When Betty Ntlhe saw a rocket thundering into the sky carrying a satellite into space on TV, it was more than just a cool event. The sight inspired her to pursue a career in the satellite industry, culminating in her current role as a satellite operations technician at the South African National Space Agency (SANSA). After seeing several of these televised launches, Ntlhe says she began asking questions about the space industry, and it was that quest that brought her to SANSA.
“At some point, I dreamed of becoming an astronaut myself. It was then when I realized that the space industry is very broad, with many disciplines within the industry, and I learned that I can study engineering for me to take part,” she says.
Ntlhe’s responsibilities at SANSA include the operation, maintenance and monitoring of Radio Frequency (RF) and electronic equipment associated with satellite data acquisition and operations. She now plays an integral role in the very thing she used to watch on TV by participating in Tracking Telemetry and Command (TT&C) operations for satellites and launch vehicles, including Launch and Early Orbit Operations (LEOP) for other space agencies and satellite operators.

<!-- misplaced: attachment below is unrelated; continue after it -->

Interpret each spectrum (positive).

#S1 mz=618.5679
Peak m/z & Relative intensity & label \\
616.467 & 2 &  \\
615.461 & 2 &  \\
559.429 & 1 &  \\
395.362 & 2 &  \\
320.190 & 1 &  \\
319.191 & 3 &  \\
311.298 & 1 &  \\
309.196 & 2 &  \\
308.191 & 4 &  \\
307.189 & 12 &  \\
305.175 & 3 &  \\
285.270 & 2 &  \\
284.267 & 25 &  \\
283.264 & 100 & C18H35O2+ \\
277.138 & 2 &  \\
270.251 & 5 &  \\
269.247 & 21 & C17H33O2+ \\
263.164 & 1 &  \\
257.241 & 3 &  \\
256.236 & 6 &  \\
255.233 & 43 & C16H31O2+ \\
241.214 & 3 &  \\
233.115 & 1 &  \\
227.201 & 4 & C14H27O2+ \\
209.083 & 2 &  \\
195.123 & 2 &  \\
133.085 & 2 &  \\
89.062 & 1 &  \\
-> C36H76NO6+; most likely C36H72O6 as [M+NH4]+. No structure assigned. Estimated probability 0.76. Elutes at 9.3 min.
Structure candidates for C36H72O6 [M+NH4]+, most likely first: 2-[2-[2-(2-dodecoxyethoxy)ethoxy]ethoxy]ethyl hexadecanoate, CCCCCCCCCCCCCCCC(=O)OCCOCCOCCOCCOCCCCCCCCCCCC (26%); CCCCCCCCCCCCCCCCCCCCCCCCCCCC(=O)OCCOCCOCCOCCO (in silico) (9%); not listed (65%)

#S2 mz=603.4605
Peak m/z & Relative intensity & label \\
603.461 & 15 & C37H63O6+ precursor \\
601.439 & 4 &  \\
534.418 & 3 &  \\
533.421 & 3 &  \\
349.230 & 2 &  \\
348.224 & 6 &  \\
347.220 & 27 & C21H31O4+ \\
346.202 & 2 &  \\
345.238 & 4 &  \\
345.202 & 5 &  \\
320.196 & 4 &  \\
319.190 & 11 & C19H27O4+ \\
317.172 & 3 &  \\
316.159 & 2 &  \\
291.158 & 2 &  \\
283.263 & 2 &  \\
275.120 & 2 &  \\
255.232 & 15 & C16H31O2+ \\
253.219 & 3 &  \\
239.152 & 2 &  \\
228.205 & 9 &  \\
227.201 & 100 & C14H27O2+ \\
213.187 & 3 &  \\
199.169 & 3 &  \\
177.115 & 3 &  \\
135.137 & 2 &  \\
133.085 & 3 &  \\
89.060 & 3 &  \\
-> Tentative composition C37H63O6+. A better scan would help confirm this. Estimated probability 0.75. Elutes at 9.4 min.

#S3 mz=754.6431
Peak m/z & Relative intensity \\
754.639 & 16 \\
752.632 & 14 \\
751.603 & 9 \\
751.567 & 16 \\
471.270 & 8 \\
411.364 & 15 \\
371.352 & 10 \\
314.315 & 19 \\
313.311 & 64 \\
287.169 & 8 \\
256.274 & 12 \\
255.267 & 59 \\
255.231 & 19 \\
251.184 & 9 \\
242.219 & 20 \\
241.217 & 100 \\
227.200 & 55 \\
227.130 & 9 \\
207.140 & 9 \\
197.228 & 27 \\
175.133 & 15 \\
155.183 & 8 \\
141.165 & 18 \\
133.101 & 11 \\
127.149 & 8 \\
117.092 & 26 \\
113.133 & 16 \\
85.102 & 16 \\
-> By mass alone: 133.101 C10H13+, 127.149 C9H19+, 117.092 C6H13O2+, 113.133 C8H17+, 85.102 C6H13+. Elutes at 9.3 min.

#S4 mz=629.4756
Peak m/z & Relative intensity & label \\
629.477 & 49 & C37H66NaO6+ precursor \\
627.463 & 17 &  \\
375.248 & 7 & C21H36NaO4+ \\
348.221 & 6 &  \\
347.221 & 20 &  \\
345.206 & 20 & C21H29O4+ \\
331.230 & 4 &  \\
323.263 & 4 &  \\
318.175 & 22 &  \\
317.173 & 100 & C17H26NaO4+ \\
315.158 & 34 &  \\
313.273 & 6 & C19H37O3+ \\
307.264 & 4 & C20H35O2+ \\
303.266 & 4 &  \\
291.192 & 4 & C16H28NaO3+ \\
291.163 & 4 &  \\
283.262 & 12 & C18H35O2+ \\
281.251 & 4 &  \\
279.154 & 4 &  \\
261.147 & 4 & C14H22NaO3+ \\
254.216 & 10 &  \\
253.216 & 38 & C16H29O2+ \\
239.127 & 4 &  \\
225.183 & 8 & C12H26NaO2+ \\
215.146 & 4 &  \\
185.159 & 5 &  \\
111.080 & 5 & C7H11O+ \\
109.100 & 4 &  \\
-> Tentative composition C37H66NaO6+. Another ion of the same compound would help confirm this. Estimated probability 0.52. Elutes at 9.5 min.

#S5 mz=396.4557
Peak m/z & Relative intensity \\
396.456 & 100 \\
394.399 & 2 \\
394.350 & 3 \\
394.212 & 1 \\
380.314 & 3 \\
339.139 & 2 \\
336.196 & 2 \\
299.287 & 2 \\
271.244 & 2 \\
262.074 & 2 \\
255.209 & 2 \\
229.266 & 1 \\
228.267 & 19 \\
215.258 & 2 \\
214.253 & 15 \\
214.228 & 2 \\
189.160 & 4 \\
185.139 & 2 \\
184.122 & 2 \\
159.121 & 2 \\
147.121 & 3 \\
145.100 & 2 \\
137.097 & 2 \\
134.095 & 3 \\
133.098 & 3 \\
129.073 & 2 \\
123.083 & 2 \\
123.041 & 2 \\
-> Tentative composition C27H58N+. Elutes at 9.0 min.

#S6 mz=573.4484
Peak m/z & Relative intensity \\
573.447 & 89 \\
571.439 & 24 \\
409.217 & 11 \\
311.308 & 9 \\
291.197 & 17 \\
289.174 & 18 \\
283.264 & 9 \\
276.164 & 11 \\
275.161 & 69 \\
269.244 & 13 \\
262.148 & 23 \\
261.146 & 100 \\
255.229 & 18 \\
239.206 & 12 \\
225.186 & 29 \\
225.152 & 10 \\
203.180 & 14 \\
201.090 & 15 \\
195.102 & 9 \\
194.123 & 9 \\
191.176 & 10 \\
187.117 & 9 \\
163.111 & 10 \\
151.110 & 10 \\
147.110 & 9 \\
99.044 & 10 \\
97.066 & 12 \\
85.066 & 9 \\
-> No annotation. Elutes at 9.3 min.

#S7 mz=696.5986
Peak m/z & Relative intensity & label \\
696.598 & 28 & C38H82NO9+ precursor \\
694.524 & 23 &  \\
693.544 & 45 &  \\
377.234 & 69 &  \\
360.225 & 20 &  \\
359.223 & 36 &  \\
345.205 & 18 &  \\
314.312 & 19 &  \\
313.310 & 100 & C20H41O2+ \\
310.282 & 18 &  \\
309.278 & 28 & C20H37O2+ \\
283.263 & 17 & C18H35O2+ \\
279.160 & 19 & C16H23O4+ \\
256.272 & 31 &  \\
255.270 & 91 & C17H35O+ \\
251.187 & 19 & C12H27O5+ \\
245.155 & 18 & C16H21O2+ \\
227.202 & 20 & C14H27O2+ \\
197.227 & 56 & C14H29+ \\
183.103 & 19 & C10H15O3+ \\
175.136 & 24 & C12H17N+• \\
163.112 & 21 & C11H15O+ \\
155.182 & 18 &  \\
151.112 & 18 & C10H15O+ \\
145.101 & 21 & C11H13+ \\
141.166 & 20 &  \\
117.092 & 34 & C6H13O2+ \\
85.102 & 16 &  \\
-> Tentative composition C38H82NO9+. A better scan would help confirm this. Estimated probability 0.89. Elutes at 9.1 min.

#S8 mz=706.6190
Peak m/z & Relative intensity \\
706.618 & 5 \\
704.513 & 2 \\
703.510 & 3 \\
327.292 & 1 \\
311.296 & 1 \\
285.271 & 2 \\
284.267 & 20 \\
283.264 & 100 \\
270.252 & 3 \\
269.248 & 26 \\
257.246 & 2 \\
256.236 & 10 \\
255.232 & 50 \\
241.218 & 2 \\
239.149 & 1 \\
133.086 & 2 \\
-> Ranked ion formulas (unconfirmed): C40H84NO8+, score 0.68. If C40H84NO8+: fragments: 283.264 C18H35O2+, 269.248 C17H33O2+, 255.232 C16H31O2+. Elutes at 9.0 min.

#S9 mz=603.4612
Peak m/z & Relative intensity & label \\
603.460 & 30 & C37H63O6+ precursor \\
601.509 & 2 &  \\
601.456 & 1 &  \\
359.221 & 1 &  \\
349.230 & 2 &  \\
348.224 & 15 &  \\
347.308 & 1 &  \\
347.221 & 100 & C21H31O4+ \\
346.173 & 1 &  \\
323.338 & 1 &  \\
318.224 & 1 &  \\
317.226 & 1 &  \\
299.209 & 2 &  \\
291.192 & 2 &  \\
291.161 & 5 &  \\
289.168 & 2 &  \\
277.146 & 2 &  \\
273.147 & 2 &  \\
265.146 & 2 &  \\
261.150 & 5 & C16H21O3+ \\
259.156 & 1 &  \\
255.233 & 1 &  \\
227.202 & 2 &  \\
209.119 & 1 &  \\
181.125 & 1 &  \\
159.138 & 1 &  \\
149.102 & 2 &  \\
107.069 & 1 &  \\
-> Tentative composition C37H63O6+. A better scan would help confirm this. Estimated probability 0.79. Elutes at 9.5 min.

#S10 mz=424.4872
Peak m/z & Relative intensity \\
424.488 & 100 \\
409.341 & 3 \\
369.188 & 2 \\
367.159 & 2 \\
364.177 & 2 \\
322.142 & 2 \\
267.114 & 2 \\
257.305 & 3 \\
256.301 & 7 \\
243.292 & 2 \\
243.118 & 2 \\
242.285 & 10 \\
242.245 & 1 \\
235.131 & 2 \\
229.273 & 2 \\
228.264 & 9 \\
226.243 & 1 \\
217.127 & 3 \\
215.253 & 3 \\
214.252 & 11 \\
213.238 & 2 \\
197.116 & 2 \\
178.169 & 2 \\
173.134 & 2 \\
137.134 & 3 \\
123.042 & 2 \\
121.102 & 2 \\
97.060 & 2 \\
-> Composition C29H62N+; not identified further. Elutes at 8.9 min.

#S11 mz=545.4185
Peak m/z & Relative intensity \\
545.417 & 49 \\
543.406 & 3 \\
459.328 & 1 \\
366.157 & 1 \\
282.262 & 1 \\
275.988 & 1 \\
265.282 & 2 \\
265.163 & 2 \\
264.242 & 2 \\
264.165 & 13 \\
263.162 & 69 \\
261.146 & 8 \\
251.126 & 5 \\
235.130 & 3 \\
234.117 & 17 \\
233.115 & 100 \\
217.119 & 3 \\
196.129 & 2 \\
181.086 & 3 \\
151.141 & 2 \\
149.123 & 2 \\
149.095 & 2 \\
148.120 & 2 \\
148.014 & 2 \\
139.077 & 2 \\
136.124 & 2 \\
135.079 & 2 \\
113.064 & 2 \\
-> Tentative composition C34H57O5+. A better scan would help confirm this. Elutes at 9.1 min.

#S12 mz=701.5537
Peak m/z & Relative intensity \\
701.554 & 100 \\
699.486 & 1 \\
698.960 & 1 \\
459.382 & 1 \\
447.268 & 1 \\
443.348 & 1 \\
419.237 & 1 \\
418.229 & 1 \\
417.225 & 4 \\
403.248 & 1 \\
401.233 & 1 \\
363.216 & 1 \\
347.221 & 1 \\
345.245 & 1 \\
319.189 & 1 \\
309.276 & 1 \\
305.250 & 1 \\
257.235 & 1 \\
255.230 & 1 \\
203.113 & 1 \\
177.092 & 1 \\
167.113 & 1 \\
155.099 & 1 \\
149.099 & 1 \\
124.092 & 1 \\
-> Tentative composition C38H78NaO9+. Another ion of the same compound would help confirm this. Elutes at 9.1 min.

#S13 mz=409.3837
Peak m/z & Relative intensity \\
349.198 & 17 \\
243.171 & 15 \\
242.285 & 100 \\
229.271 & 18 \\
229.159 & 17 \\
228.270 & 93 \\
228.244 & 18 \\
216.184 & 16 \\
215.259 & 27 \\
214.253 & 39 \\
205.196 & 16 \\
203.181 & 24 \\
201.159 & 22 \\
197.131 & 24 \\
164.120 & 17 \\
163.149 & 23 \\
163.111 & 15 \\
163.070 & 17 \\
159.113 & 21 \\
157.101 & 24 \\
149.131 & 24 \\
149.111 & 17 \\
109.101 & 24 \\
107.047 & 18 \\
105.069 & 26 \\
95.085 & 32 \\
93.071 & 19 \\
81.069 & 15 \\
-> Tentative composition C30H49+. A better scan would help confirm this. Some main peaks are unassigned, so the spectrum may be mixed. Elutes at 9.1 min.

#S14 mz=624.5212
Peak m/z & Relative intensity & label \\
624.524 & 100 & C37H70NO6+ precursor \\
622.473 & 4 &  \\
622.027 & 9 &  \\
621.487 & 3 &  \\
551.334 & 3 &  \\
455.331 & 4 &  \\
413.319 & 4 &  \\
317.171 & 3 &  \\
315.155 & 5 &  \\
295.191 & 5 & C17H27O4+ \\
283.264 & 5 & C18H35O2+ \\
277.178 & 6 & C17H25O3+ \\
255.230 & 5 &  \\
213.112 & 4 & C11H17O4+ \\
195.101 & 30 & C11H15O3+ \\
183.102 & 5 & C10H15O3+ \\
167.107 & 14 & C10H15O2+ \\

Having realized her dream, Ntlhe says she became aware of how few women are involved in the industry. Rather than getting discouraged, she doubled down on becoming her best. “Being given the opportunity to participate in launch support, while at times being the only female, has influenced my growth in this stream in a very positive manner. I now further my studies so that I can learn more about RF and microwave principles. My aim is to learn more and grow further in the satellite industry,” she adds.
Ntlhe says there is a lot of excitement about the space industry in South Africa right now mainly because people are becoming more aware of what the industry does and the opportunities it presents. Furthermore, people have learned of ways satellites contribute to South Africa, which cultivates a desire to know more. “If more and more technological breakthroughs can be made, the space program can change people’s lifestyles, raise living standards and boost economic developments more, as it has happened in history each time humans explored unknown territories. The exponential growth of scientific knowledge and continuing development in technology will improve living conditions in the world,” she says.
Envisioning the future 10 years from now, Ntlhe says that, as space travel becomes more commonplace, knowledge in and of the space industry will grow concurrently. She anticipates developments here will spur on the next generation, as it essentially did for her. “Children and young people find the subject of space and space travel to be uniquely fascinating, and the possibility to travel to space themselves — especially at an affordable price — is of much greater interest in young people than watching people traveling to space or than simulating traveling to space,” she says. VS